Sources: Historical Statistics of the United States (Millenial Ed.); Office of Management and Budget
Sources: Historical Statistics of the United States (Millenial Ed.); Office of Management and Budget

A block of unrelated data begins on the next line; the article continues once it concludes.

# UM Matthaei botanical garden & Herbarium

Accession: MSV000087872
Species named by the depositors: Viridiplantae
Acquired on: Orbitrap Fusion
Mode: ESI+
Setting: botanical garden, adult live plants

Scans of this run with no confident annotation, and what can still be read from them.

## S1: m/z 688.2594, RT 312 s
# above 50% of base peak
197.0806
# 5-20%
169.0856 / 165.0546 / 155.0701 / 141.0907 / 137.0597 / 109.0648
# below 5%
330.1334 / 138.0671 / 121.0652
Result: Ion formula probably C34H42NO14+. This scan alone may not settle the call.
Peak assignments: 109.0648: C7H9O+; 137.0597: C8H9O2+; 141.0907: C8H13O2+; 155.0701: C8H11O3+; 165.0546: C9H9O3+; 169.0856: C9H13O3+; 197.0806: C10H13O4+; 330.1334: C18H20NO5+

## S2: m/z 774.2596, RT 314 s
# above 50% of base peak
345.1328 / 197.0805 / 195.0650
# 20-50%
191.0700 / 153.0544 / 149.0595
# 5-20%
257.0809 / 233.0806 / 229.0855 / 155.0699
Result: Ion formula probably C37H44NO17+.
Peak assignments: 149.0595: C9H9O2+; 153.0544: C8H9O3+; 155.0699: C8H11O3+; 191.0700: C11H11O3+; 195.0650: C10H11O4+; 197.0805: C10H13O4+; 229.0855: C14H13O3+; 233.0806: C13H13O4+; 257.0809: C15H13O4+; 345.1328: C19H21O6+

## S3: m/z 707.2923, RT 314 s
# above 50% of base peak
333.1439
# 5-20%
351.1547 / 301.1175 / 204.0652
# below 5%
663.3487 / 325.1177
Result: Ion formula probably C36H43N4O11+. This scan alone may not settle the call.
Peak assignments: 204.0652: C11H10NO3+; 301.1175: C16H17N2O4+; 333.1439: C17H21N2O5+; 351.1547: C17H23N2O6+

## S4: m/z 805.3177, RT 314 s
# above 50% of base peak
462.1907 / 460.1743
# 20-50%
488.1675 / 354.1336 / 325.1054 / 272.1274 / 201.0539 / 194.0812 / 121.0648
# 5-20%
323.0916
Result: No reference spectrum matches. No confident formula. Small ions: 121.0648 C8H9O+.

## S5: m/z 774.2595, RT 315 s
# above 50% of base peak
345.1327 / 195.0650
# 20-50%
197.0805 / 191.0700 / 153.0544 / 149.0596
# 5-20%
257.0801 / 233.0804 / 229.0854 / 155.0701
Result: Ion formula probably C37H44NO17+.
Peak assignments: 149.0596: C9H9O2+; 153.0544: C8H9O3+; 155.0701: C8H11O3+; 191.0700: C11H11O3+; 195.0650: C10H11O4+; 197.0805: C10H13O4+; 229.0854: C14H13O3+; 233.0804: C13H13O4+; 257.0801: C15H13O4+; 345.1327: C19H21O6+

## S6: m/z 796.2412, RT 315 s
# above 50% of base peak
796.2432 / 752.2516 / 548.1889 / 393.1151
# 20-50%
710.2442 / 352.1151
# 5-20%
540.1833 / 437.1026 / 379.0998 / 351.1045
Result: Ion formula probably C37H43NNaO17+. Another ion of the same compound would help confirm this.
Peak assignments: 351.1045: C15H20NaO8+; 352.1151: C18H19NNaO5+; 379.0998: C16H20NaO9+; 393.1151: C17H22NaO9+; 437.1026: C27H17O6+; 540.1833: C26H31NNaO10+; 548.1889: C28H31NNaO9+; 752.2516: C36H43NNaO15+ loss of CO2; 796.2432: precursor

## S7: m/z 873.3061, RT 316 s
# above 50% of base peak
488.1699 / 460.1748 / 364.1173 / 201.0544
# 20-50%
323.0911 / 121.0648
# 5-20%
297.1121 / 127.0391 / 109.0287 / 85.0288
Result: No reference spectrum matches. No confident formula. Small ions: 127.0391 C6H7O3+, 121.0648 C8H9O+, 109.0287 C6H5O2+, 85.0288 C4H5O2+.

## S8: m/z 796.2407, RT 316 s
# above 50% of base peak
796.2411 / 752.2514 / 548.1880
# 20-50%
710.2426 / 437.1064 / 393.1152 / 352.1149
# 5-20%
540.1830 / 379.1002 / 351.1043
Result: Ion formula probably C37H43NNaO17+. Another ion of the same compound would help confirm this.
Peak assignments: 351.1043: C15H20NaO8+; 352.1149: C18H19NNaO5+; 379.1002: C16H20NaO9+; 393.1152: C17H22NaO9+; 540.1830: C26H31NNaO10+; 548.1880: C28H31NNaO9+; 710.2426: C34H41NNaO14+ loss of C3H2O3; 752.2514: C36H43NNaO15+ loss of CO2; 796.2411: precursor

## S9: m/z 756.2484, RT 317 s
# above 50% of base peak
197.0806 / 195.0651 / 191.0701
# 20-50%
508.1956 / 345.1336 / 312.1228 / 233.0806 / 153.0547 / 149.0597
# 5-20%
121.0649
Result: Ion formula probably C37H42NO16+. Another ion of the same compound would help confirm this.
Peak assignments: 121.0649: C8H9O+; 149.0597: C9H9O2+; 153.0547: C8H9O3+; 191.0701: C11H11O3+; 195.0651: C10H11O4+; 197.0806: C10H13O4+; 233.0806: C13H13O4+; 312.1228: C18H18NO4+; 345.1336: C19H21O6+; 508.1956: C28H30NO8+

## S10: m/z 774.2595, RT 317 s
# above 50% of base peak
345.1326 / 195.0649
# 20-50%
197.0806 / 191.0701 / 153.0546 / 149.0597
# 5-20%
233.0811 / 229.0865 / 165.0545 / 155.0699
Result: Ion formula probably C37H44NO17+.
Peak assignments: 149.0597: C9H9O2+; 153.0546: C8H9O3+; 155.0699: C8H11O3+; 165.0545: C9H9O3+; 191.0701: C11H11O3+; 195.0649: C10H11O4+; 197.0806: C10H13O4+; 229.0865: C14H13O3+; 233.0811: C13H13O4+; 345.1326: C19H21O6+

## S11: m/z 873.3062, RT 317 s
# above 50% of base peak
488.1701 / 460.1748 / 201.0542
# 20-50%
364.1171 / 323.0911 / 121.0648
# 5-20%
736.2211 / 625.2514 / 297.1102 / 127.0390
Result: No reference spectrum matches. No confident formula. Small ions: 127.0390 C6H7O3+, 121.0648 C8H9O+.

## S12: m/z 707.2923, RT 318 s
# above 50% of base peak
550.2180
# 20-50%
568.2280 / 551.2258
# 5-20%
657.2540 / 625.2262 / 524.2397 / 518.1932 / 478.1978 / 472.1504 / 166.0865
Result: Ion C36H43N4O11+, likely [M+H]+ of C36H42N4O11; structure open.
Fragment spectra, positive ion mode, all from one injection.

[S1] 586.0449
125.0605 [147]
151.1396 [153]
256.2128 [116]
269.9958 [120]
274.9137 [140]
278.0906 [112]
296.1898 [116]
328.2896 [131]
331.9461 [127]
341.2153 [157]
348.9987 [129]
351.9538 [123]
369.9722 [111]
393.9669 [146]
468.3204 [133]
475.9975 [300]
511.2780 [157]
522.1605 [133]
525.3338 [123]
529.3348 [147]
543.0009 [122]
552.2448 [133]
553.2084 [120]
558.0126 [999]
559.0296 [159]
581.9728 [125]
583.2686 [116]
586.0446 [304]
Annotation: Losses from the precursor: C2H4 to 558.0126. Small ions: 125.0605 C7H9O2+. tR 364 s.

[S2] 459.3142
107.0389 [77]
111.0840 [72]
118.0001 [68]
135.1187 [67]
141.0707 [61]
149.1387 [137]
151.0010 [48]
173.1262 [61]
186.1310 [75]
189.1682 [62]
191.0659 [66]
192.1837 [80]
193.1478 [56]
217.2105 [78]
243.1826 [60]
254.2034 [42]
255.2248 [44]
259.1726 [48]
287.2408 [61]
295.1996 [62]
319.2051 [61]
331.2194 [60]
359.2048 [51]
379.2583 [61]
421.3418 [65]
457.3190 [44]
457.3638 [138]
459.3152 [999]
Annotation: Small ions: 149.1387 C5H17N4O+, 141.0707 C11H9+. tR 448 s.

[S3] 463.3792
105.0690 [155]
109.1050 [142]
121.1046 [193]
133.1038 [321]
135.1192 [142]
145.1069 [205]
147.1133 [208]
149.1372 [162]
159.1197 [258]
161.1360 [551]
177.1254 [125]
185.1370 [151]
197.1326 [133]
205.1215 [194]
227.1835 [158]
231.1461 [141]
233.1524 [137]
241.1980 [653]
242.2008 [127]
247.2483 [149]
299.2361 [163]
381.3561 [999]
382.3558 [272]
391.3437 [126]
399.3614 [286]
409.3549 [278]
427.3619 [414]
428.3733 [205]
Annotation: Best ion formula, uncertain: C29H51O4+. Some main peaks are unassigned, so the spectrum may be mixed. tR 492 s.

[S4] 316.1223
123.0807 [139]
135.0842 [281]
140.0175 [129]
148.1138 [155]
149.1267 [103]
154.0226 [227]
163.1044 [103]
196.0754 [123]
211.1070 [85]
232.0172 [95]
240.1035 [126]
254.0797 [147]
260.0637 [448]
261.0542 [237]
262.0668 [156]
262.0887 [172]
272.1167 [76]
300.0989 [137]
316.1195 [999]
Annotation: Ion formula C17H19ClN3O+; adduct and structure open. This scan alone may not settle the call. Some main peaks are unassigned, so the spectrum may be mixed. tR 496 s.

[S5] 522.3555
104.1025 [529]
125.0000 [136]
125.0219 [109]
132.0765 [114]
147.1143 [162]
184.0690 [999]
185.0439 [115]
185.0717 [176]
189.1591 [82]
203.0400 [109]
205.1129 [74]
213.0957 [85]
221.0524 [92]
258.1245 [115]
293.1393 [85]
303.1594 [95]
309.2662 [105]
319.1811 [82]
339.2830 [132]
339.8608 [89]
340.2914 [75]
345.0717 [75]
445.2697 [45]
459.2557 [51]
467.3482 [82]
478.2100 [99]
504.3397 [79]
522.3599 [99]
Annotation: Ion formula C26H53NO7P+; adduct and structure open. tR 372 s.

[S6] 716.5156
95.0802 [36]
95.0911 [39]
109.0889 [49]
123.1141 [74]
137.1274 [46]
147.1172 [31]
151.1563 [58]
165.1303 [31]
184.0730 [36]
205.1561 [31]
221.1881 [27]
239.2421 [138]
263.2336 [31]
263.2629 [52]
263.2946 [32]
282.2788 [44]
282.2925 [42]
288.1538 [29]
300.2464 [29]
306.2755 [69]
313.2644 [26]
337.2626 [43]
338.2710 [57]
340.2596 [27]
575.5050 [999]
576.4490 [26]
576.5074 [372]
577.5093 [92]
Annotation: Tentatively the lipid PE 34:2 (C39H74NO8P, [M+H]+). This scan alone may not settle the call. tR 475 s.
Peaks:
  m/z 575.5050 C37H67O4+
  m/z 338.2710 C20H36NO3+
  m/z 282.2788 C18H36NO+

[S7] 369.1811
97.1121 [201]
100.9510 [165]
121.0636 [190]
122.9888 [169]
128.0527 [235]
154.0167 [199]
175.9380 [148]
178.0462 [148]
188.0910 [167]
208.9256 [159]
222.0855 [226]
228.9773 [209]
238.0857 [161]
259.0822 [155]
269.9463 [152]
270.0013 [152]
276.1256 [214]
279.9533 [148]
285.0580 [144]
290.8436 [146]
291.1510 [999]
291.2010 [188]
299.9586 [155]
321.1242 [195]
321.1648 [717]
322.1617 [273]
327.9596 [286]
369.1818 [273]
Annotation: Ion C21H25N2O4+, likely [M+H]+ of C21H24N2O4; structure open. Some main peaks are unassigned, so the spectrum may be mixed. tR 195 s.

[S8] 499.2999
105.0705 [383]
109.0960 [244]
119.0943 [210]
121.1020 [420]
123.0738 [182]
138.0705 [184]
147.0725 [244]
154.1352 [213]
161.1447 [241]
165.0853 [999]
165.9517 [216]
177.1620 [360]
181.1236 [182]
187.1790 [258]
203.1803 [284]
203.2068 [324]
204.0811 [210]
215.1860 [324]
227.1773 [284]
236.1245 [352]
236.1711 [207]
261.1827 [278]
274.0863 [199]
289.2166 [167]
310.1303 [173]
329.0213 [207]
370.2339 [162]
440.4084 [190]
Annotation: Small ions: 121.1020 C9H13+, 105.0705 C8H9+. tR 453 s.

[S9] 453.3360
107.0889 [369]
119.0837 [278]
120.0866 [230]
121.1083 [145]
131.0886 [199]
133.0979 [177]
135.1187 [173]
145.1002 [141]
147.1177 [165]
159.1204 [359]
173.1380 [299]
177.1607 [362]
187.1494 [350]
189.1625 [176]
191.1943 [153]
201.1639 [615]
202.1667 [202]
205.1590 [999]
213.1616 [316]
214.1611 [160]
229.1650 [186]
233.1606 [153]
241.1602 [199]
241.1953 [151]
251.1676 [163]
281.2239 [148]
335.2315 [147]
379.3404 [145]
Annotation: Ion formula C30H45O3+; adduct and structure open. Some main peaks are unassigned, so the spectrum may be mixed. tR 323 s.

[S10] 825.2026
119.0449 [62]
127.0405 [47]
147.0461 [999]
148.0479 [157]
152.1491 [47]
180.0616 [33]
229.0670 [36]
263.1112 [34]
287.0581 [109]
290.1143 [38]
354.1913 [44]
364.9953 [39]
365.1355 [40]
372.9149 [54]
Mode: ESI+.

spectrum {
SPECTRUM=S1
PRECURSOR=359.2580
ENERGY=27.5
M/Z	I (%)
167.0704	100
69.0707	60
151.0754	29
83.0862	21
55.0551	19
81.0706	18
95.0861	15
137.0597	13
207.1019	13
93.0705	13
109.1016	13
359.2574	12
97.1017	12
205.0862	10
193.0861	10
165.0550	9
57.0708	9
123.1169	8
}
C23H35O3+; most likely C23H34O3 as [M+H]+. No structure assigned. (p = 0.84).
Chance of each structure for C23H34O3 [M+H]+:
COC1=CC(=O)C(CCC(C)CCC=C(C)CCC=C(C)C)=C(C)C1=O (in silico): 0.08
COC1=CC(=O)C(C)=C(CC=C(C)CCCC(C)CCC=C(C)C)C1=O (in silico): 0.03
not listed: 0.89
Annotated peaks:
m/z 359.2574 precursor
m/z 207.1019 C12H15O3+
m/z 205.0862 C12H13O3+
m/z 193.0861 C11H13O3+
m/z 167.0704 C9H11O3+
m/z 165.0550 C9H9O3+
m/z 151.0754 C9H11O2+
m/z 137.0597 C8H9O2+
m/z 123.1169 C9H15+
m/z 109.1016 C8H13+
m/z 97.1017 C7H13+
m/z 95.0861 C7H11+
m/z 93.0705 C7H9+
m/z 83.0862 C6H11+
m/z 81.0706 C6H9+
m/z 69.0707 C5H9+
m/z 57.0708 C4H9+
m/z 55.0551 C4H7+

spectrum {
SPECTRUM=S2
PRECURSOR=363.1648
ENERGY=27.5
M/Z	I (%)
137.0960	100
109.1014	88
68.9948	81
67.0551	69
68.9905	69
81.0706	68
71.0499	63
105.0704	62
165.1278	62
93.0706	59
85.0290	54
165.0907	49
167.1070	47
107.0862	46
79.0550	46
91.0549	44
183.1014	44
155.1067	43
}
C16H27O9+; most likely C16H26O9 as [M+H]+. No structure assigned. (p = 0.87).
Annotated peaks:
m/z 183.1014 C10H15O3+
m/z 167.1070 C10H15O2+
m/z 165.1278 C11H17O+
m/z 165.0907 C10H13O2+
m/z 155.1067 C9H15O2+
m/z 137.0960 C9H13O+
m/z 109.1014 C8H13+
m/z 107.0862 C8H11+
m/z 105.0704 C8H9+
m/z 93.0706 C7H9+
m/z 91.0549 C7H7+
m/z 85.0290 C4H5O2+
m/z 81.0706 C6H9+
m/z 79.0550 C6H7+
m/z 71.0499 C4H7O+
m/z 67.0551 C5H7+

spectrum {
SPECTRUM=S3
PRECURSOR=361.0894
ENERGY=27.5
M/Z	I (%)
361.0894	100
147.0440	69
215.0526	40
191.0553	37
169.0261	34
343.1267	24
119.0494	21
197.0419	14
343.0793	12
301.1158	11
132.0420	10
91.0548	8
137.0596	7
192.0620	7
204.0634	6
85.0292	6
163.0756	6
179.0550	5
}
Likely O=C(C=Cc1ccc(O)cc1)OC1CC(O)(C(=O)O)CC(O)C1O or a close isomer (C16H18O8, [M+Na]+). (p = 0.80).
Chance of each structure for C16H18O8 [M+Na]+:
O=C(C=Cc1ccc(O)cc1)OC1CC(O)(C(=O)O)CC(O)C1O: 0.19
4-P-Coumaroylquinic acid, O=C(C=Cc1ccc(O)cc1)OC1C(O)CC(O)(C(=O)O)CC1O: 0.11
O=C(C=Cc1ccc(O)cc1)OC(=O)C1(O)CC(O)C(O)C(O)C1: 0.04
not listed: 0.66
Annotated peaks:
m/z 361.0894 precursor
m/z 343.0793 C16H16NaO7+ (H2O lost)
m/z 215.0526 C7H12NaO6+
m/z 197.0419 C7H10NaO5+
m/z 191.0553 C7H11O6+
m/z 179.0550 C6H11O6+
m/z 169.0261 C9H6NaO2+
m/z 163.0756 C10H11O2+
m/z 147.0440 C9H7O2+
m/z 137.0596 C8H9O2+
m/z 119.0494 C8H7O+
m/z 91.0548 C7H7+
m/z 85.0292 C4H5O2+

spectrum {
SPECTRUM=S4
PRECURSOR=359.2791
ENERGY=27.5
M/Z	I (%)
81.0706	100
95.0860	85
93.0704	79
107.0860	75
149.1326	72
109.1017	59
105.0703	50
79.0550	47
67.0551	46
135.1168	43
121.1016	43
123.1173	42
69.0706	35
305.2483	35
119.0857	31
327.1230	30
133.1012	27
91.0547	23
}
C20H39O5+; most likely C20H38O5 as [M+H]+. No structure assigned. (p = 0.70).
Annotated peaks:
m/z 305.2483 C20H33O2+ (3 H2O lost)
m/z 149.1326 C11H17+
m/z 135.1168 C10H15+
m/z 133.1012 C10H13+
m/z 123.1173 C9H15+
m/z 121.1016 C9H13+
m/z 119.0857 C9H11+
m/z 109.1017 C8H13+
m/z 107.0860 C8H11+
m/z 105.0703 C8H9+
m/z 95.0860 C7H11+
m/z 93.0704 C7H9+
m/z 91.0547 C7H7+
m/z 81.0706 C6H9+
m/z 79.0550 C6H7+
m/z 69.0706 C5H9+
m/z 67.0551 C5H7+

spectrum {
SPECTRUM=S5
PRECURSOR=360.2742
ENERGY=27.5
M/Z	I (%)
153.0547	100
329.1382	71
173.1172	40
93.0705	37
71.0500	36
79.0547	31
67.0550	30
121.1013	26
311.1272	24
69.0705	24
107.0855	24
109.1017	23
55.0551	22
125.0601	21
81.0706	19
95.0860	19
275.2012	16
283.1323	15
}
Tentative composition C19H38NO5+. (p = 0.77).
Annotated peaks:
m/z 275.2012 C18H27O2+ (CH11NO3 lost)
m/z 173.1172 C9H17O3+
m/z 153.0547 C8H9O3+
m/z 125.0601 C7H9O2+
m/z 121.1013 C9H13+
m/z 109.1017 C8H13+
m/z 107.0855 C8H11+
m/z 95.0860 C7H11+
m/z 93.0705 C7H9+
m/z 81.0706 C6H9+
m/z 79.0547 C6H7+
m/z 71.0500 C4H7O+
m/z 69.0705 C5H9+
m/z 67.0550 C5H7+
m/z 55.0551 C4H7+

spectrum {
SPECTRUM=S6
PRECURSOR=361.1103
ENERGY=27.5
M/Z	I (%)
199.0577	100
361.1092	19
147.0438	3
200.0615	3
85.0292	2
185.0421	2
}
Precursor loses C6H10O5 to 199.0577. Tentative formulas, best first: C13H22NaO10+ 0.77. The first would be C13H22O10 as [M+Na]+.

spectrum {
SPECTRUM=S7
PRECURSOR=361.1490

<html> <head><style type ="text/css">body { font-family: "Bloomberg Prop Unicode I", Verdana, sans-serif; font-size:125%; letter-spacing: -0.3pt; color: #FF9F0F; background-color: #000000; text-align: left; } p {line-height: 1.25em; max-width:900px; width:expression(document.body.clientWidth > 900? "900px": "auto" );} h1, h2, h3 { text-align: left; font-weight: normal; color: #FFFFFF; } h1 { font-size: 130%; } h2 { font-size: 115%; } h3 { font-size: 100%; } #bb-style { font-size: 90%; max-width:900px; width:expression(document.body.clientWidth > 900? "900px": "auto" ); } b, strong { font-weight: bold; } i, em { color: #FEC54A; } pre { font-family: "Andale Mono", "Monaco", "Lucida Console"; letter-spacing: -0.3pt; line-height: 1.25em; } table { border: 0; font-size: 90%; width: 100%; margin-left: auto; margin-right: auto; } td, tr { text-align: left; } td.numeric { text-align: right; } a:link { color:#53B2F5; text-decoration: none; } a:visited {color:#53B2F5} a:active {color:#53B2F5} a:hover {color:#53B2F5} </style> </head> <body> <p>By Nikolai Krylov</p>&#xD; <p>As the debt-limit debate heats up in Congress, we're hearing a lot of talk about how much the government spends. The more pertinent question is how much it spends in relation to the overall economy.</p>&#xD; <p>A look at this chart shows just how high that figure has climbed. Total federal expenditures as a share of the national economy dropped drastically after World War I. They kept creeping downward through the 1920s before rising in the 1930s and ballooning during World War II. The end of that war ushered in another big decline.</p>&#xD; <p>But since the 1950s total federal spending as a share of our economy has grown markedly.</p>&#xD; <p>One interesting thing to note is that this has happened even as defense spending as a share of the economy has been falling. In <a href="http://www.bloomberg.com/news/2011-07-11/to-cut-budget-concentrate-on-growth-history-shows-echoes.html">her column Monday</a>, Amity Shlaes noted that one of the most crucial tasks facing the budget cutters of the 1920s was to get military spending under control. In more recent decades, as entitlements have grown, restricting defense outlays is no longer as effective in limiting federal spending, and lowering defense budgets doesn't always lead to a smaller government.</p>&#xD; <p>A crucial question will be whether the rising trajectory of federal spending as a share of the economy will continue or whether it can stabilize at about 20 percent. The more fundamental question is whether we can have strong economic growth with big government.</p>&#xD; <p>(Nikolai Krylov is a contributor to the Echoes blog. The opinions expressed are his own.)</p>&#xD; <p>To contact the author of this blog post: Nikolai Krylov at nikolakrylov@gmail.com.</p>&#xD; <p>To contact the editor responsible for this blog post: Timothy Lavin at tlavin1@bloomberg.net.</p>&#xD; <p>&#xA0;</p> </body> </html>